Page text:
Direction Hiroshima, and more precisely on the small island of Kurahashi to discover the sake brewery of Enoki Shuzo. It is between Honshu and Shikoku, in the heart of Setonakai, this magnificent region nicknamed the "Japanese Mediterranean", that it is located.
Since 1899, the family brewery has been producing remarkable and original sake with a small staff of only three people: Mr. Toshihiro Enoki, the Kuramoto (owner, left in the photo), the Toji Mr. Tadashi Fujita (in charge of production, center) and the Kurabito, Mr. Tomoya Umakoshi (helper, right). Missing from the portrait is Mrs. Mariko Enoki, Toshihiro Enoki's sister, whom some of you may have had the opportunity to meet in her elegant kimono at the sake fair or at events related to the promotion of Hiroshima sake.
The Hiroshima region enjoys a temperate climate and has a very low mineral content spring water, a so-called "nansui" water that is difficult to use for sake production. This water constraint has had a double consequence. The first is that it has led breweries to innovate and constantly improve their production methods. In fact, Hiroshima is recognized throughout Japan as the region where research associated with sake brewing is most active. The second consequence is the development of a very particular style of sake, sake that is generally supple, light and very silky.
Of course, this inventive spirit can be found in Enoki Shuzo, as illustrated by the fact that it was in this brewery that Kijoshu sake was created. This method was patented by the National Brewing Laboratory in 1974. Toru Enoki's initial idea was to offer a completely new sake, a product that no one would ever have thought of making. Despite the critics of the time, a sake that some people found too sweet, too colorful, Kijoshu has established itself over time as a remarkable originality of which Enoki Shuzo is very proud today.
Interior of Enoki Shuzo's Japanese sake brewery in Hiroshima
Kijoshu: Kijoshu sake is made when sake is added instead of water in the final stages of fermentation in the vats. It is necessary to have good quality sake to produce good Kijoshu, but also to take care and caution in the process. The result is a sake with a higher than usual residual sugar content, unctuous, with a silky touch and a long, clean finish.
ENOKI SHUZO KIJOSHU
We currently offer 4 sake from the Enoki Shuzo brewery, two Kijoshu, including one Koshu and one Nigori, and two Kimoto. It is the Kijoshu that we are interested in here.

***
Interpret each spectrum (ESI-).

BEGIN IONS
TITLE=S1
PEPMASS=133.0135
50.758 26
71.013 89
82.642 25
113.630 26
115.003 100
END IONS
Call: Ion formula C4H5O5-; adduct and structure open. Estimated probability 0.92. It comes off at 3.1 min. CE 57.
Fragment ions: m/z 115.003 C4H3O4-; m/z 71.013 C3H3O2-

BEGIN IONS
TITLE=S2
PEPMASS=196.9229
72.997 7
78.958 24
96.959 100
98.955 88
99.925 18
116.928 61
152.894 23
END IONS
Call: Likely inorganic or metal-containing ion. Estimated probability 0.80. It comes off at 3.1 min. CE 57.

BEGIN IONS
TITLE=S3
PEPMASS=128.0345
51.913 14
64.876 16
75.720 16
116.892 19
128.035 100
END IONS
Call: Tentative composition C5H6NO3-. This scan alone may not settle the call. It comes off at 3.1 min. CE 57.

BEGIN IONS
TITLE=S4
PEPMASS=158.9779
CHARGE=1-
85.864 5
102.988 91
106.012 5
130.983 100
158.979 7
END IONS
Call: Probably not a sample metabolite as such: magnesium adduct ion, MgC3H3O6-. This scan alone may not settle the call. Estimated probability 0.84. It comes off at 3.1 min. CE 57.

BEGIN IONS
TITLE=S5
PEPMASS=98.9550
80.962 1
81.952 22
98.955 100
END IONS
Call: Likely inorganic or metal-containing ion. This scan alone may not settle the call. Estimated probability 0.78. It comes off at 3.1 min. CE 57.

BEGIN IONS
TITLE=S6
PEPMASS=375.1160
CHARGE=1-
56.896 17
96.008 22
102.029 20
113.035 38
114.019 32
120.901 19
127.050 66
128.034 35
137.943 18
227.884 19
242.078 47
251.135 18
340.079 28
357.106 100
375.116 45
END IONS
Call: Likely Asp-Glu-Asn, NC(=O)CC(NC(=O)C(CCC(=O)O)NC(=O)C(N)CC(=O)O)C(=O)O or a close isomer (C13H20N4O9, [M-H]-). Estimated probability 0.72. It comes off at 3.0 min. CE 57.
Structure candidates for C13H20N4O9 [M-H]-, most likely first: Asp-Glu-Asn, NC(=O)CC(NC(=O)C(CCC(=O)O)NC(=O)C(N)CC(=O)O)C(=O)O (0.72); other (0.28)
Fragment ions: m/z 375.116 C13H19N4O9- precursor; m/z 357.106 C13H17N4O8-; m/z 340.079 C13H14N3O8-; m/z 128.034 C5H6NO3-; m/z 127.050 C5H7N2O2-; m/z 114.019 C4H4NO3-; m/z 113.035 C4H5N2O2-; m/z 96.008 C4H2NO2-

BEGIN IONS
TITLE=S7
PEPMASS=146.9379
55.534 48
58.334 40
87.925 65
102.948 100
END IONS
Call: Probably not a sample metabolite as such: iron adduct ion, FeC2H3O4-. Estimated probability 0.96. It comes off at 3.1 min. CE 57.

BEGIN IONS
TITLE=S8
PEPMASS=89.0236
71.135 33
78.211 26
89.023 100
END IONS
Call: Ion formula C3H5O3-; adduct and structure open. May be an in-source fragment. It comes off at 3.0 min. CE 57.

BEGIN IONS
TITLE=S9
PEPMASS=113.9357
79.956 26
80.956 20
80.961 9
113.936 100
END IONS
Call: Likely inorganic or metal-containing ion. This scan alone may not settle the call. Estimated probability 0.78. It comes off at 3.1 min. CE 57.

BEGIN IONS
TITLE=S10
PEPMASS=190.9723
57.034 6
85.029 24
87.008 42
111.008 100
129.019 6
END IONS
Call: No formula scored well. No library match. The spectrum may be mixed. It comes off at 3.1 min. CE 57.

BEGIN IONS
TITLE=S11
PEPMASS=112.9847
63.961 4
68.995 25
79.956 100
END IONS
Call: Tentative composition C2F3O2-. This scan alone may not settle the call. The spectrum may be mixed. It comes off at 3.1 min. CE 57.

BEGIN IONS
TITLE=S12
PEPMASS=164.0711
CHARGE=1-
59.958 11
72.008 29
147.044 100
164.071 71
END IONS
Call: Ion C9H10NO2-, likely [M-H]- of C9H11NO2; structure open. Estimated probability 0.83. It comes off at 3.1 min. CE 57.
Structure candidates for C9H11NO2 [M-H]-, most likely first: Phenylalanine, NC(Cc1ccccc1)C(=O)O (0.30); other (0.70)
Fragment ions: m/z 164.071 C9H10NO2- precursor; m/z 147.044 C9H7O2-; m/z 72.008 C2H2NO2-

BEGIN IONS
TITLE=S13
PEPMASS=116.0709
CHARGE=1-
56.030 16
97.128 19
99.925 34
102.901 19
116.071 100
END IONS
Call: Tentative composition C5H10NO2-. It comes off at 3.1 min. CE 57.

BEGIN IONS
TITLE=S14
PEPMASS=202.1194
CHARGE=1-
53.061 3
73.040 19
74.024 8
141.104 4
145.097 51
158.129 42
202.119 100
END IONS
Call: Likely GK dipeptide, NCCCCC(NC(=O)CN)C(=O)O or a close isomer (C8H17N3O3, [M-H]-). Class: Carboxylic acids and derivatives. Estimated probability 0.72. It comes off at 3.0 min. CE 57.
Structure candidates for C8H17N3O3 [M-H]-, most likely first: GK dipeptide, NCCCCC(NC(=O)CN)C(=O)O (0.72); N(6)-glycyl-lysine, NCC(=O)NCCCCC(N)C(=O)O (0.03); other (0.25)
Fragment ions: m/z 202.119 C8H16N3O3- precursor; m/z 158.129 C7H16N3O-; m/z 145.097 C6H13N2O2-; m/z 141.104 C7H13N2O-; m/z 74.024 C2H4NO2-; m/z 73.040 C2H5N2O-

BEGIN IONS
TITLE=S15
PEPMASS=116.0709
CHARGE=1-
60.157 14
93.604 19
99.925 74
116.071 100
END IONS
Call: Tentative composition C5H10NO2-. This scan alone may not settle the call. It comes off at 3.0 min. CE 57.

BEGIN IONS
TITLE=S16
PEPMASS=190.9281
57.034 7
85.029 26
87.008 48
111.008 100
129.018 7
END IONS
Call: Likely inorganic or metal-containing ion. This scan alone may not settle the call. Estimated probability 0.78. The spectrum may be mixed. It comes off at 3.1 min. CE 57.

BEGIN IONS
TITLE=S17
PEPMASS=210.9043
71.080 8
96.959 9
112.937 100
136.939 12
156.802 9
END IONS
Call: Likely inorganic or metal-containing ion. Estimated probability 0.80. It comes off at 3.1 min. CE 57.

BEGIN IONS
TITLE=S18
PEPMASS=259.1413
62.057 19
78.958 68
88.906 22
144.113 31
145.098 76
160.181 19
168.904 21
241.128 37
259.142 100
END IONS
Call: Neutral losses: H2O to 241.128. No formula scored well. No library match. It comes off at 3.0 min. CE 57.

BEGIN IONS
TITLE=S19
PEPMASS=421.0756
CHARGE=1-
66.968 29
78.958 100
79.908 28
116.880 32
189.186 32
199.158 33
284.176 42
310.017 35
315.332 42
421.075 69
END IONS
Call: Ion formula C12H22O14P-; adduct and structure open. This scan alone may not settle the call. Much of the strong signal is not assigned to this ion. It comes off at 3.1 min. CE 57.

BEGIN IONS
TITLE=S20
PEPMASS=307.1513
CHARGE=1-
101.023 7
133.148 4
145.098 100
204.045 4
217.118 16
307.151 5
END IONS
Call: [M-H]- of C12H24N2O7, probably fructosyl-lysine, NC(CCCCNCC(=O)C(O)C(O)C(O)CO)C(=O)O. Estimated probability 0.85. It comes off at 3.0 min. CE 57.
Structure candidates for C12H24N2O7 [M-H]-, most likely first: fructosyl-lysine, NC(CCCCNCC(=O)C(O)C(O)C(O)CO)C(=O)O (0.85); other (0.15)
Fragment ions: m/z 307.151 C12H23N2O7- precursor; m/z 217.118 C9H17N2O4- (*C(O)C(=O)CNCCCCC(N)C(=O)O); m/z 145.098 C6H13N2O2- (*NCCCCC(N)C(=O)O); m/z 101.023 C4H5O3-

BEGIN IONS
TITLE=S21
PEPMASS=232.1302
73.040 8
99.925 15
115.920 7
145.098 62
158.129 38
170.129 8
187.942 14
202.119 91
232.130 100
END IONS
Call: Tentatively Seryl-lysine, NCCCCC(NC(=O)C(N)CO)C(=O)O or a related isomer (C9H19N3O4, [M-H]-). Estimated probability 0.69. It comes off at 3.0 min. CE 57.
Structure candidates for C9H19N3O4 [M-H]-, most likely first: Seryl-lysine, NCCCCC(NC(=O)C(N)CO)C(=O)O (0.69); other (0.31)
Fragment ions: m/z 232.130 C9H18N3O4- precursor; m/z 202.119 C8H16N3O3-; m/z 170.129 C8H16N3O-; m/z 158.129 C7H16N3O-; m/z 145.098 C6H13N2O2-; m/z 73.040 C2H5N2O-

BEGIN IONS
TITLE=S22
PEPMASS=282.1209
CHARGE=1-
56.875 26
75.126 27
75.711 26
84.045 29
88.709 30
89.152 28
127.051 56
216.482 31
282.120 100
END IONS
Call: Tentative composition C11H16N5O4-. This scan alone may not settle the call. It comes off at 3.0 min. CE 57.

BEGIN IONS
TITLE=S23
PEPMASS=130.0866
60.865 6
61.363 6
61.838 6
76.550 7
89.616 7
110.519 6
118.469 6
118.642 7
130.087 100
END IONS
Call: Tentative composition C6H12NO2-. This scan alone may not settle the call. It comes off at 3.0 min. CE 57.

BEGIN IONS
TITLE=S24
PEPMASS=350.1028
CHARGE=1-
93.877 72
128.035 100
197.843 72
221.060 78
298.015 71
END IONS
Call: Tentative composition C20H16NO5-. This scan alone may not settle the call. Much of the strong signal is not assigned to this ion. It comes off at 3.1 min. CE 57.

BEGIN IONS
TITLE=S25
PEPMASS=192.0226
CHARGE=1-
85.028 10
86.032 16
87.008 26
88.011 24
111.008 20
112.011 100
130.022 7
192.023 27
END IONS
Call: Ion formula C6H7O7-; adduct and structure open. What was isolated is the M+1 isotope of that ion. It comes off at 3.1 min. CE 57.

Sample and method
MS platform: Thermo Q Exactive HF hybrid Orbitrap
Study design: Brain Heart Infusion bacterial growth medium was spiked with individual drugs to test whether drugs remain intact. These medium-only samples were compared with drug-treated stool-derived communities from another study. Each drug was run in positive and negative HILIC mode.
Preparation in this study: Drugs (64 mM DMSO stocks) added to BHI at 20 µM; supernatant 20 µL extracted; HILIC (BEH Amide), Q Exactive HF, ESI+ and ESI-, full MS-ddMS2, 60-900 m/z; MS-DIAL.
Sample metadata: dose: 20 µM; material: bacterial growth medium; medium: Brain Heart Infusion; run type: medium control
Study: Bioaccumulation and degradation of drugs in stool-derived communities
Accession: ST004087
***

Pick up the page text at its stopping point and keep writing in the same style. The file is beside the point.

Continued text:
Hanahato Kijoshu 8 years old
50cl - alc 16% vol - 45€.
Its deep amber color, with ochre tones and orange reflections, is astonishing at first. Normal, it is a koshu sake, aged for 8 years at room temperature. It is matured in stainless steel tanks, in other words in a neutral environment, because the objective is to take advantage of the evolution by slow and natural oxidation.
Hanahato Kijoshu presents a complex and deep nose with notes of cocoa, raisins, nuts and port. It is rich and supple on the palate, very elegant with a long, clean and fresh finish. A very nice sake for tasting, superb to associate with cheese or chocolate desserts.
Kiyomori Heian Nigori
50cl - alc 16% vol - 32€.
With a very dense and creamy appearance, this nigorizake, also Kijoshu, is unique. One can imagine a sake that is too rich, perhaps heavy to consume. But it is not! Kiyomori Heian Nigori is extraordinarily lively and fresh in the mouth, unctuous, it remains light, with fruity notes of banana and citrus fruits. Its marked acidity provides a very good balance.
Despite its density, Kiyomori Heian Nigori is easy to associate. With shells for example, scallops, grilled fish or fresh cheeses. It works beautifully with fruit desserts.
The little story
Kiyomori, whose full name is Taira no Kiyomori, is a samurai of the late Heian period (1167-1165) who is the origin of a well-known legend in Japan. Kiyomori became famous for his very lucrative business activities between Kyoto and Kyushu. Used to sail between these two islands, he is at the origin of a titanic shipyard, a dredged channel between the two islands to shorten the journey and allow large ships to pass. Legend says that in order to work harder and reach his goal, he was able to lengthen the length of the days by waving a golden fan to prevent the sun from setting.